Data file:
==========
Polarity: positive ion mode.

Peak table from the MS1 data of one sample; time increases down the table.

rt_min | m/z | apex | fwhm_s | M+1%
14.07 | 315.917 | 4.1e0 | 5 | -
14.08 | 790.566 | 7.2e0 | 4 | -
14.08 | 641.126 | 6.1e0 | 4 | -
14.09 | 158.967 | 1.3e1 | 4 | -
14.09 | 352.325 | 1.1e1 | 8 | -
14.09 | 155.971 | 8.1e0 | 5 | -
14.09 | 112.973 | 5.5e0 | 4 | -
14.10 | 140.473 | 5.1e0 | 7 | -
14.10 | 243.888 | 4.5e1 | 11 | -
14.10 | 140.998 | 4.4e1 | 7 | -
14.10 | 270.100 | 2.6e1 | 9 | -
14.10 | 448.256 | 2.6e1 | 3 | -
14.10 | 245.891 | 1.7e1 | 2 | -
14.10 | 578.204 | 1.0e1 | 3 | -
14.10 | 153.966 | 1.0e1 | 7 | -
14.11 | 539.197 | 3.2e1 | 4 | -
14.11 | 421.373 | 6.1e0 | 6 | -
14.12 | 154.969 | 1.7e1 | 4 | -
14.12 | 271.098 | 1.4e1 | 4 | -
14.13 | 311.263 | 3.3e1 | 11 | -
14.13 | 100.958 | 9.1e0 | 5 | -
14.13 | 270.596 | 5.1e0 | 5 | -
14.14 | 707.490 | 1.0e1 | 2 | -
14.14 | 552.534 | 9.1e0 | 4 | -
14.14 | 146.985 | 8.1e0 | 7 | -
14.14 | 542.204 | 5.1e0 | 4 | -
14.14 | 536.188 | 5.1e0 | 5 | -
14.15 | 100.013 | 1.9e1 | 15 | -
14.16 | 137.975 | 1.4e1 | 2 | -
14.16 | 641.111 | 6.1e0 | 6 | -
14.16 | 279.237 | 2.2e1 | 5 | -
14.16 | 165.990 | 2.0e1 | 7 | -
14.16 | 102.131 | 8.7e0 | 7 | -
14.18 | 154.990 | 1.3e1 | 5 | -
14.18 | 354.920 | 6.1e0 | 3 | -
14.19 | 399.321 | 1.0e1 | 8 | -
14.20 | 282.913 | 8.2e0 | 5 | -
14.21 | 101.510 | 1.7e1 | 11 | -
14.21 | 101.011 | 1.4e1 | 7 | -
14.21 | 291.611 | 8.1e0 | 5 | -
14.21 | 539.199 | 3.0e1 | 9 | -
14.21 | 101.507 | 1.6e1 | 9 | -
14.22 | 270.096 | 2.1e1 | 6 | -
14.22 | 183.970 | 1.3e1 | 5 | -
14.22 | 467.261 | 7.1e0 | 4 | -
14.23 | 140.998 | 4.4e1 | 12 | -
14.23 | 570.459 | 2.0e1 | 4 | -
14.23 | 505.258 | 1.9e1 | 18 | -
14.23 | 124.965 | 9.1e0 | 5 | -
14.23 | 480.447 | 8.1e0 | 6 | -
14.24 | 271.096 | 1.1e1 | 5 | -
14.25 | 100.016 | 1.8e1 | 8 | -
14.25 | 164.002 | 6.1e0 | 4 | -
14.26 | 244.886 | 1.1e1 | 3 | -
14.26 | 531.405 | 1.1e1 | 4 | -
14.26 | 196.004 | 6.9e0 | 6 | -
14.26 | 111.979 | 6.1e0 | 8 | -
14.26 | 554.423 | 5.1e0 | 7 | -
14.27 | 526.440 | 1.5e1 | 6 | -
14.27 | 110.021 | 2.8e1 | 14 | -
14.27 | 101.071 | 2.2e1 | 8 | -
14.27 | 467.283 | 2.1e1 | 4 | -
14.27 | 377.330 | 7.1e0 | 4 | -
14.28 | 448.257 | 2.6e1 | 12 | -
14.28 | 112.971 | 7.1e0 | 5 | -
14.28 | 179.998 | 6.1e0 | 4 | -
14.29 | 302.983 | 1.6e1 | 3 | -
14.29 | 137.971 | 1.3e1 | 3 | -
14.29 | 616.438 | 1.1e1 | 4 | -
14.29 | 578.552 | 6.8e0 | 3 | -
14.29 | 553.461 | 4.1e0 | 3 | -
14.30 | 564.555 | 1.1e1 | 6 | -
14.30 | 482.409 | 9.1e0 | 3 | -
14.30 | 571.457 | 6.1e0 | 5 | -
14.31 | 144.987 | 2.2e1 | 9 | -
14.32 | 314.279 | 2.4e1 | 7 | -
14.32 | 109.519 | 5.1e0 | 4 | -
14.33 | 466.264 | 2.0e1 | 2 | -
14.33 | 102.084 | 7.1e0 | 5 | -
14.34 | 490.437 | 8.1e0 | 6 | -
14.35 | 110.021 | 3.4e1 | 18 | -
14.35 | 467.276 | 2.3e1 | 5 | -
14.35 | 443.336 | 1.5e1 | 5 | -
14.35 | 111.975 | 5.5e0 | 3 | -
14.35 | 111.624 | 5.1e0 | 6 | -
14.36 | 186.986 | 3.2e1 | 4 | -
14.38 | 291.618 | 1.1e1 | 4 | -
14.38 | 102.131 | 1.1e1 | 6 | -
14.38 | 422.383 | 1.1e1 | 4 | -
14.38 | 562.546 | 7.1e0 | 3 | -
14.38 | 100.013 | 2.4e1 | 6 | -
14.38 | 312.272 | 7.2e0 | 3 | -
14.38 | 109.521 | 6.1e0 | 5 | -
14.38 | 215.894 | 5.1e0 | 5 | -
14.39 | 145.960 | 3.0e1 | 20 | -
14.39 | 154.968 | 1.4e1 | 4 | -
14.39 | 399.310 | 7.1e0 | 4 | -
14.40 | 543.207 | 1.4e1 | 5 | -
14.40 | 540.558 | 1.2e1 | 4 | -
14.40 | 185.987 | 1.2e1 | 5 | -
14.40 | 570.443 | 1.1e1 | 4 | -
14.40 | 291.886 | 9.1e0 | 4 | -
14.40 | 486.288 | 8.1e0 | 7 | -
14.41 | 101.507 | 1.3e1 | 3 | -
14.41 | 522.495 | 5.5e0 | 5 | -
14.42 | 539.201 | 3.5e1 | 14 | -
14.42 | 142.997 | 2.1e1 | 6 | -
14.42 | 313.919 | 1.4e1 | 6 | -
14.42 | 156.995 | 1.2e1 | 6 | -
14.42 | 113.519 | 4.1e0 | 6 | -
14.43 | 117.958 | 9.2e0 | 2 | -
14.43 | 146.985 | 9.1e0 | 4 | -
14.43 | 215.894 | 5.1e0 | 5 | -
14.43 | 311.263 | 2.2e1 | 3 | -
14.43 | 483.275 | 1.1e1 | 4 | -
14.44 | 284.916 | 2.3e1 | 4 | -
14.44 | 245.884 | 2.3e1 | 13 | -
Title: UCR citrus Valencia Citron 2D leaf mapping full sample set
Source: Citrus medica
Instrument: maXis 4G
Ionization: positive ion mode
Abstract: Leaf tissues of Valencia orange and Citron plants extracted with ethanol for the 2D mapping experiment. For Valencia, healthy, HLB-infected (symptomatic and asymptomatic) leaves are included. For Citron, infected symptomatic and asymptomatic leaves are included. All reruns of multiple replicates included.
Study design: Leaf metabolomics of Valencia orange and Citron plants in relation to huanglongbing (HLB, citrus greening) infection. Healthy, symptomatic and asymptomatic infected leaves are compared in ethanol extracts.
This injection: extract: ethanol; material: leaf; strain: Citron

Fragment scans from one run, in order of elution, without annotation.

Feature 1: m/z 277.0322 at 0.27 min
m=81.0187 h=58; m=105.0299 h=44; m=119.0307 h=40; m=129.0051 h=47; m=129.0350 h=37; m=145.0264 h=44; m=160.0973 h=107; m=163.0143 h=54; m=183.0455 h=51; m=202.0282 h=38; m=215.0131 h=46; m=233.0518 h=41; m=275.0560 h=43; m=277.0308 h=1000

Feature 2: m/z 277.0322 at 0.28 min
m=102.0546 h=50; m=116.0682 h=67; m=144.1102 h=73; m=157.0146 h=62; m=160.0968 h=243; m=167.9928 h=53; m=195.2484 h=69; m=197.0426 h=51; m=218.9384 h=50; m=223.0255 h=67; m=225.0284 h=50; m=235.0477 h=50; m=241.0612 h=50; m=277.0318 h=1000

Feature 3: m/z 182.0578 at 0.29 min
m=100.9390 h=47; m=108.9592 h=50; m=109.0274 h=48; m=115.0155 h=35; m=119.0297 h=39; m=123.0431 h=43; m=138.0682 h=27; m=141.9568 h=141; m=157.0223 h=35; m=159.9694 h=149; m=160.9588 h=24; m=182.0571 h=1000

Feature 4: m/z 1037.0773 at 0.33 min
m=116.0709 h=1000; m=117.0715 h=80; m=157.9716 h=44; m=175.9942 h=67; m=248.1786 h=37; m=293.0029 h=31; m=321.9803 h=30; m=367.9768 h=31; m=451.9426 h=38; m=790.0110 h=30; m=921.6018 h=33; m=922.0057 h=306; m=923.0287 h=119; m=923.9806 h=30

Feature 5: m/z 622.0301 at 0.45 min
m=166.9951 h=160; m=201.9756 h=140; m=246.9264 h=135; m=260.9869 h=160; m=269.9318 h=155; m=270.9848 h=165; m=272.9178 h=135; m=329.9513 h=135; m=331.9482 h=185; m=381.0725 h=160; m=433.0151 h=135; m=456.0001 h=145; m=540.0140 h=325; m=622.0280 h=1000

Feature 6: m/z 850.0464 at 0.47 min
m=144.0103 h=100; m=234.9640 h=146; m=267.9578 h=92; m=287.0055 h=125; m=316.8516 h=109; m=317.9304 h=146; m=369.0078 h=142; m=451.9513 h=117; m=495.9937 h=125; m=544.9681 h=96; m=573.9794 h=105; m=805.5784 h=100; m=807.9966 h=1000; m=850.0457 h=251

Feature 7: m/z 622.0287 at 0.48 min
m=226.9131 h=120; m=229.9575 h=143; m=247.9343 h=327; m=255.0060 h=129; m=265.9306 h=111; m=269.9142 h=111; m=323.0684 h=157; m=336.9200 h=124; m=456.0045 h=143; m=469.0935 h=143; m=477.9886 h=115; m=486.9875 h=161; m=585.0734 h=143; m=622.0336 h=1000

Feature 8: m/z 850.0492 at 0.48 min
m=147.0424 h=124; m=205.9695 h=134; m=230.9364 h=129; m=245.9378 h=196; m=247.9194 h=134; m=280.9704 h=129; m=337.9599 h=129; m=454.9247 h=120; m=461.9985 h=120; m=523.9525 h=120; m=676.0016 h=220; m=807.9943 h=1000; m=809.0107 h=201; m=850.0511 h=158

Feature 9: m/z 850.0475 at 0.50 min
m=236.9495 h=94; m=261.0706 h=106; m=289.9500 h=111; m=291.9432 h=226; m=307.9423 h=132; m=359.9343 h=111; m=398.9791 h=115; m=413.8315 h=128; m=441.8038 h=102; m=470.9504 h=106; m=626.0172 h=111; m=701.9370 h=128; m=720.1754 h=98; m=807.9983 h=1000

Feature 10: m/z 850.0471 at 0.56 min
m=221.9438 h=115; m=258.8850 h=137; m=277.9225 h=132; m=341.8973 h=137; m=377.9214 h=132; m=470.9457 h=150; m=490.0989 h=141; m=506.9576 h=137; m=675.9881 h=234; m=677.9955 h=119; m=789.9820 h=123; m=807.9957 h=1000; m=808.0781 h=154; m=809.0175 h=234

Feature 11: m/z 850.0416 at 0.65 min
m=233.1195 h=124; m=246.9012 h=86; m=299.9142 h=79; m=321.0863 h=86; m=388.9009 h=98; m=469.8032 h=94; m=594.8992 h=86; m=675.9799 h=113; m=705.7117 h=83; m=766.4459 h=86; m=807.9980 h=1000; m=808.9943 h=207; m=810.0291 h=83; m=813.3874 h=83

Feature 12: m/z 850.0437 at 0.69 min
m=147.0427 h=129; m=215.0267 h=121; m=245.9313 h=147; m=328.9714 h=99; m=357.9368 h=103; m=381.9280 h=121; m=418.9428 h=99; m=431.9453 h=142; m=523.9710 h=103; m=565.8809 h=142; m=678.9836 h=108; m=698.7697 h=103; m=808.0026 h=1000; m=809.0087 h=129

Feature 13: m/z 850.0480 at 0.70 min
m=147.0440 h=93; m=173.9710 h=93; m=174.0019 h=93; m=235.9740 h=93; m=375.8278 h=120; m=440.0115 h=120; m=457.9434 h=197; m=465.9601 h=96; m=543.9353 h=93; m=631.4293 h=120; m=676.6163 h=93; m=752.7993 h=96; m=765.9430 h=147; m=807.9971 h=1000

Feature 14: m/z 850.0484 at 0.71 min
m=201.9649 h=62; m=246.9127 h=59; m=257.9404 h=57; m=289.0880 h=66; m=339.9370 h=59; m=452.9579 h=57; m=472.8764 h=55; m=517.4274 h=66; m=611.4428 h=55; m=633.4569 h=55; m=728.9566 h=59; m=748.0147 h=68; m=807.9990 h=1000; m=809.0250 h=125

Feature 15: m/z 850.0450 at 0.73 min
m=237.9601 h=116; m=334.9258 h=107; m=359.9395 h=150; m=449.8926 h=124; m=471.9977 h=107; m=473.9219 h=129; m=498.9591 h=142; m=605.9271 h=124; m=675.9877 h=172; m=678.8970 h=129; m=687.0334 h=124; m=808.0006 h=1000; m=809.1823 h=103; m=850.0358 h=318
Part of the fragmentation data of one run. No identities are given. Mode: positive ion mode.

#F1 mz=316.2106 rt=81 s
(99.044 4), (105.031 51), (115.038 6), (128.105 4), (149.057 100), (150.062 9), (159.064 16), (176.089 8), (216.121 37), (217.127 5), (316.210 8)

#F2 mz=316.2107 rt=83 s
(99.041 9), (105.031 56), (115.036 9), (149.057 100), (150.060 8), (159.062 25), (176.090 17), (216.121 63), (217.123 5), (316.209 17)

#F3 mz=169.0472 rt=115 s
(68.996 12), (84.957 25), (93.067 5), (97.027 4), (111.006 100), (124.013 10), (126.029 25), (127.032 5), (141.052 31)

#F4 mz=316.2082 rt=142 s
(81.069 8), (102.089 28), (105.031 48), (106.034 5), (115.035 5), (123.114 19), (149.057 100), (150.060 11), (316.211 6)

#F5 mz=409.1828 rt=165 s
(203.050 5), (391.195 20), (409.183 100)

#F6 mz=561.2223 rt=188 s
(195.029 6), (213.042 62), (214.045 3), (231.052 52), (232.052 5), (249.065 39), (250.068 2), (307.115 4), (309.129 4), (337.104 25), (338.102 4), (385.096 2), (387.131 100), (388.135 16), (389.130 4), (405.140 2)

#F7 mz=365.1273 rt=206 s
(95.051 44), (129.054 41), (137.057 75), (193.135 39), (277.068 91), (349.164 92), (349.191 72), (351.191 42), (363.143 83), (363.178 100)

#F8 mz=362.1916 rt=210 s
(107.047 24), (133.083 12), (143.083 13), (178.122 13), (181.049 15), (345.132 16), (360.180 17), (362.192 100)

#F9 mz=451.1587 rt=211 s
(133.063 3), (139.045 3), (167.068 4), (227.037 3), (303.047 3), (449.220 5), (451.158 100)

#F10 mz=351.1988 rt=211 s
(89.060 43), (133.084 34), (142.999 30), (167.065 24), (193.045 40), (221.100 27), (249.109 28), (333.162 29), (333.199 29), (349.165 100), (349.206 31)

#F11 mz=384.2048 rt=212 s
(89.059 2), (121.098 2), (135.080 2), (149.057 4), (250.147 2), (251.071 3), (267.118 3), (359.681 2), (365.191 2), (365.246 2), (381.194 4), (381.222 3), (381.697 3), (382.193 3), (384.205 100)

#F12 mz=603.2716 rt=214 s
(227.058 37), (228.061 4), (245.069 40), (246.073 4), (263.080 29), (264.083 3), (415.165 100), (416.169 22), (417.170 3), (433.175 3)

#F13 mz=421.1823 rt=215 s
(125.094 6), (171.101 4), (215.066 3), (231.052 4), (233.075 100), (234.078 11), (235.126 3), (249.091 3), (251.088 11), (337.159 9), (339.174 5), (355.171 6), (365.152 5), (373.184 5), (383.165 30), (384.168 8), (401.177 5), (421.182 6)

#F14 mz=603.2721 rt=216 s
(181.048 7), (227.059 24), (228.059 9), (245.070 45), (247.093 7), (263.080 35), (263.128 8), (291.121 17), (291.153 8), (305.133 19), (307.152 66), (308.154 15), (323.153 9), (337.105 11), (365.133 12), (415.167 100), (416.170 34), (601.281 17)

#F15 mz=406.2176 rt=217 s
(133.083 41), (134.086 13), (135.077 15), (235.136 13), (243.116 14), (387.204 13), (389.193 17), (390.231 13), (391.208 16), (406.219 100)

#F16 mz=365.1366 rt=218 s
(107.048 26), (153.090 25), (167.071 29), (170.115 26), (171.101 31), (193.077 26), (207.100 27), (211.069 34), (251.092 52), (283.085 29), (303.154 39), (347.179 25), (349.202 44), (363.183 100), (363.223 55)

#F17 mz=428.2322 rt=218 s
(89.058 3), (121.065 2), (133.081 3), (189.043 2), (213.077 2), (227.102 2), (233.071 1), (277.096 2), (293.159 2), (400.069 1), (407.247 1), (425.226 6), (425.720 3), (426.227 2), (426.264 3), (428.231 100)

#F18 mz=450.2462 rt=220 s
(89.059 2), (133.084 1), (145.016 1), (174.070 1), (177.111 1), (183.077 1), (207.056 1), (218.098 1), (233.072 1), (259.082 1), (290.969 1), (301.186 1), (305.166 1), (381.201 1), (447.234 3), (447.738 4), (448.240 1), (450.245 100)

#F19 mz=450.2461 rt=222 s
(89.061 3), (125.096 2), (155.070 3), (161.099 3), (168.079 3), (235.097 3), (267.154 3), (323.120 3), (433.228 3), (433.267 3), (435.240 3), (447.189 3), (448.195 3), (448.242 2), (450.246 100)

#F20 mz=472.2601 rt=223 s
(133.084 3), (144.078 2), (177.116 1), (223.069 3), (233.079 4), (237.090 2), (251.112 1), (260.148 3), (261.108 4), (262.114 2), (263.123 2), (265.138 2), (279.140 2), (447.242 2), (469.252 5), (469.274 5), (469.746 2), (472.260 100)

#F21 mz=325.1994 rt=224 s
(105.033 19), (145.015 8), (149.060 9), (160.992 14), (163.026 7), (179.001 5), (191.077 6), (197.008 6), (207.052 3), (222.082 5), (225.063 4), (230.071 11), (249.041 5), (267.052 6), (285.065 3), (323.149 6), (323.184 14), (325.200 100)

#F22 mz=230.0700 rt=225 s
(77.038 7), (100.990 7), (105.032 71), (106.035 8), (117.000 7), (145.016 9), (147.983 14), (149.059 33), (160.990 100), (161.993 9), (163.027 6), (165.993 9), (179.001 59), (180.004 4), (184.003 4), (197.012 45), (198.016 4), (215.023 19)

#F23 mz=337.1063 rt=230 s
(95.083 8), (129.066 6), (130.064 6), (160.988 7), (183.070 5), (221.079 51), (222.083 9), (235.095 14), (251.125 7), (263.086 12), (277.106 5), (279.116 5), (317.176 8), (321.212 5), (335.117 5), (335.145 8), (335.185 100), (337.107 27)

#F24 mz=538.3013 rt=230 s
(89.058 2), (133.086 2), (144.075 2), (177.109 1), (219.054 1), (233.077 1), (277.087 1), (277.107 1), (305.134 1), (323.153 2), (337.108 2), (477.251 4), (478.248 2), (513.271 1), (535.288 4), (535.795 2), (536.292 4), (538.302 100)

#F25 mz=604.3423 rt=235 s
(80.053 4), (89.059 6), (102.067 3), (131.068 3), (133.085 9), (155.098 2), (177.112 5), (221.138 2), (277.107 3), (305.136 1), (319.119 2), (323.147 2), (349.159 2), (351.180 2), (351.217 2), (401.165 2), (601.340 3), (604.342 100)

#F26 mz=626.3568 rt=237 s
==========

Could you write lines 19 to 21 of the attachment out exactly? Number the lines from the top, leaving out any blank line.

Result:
14.11 | 539.197 | 3.2e1 | 4 | -
14.11 | 421.373 | 6.1e0 | 6 | -
14.12 | 154.969 | 1.7e1 | 4 | -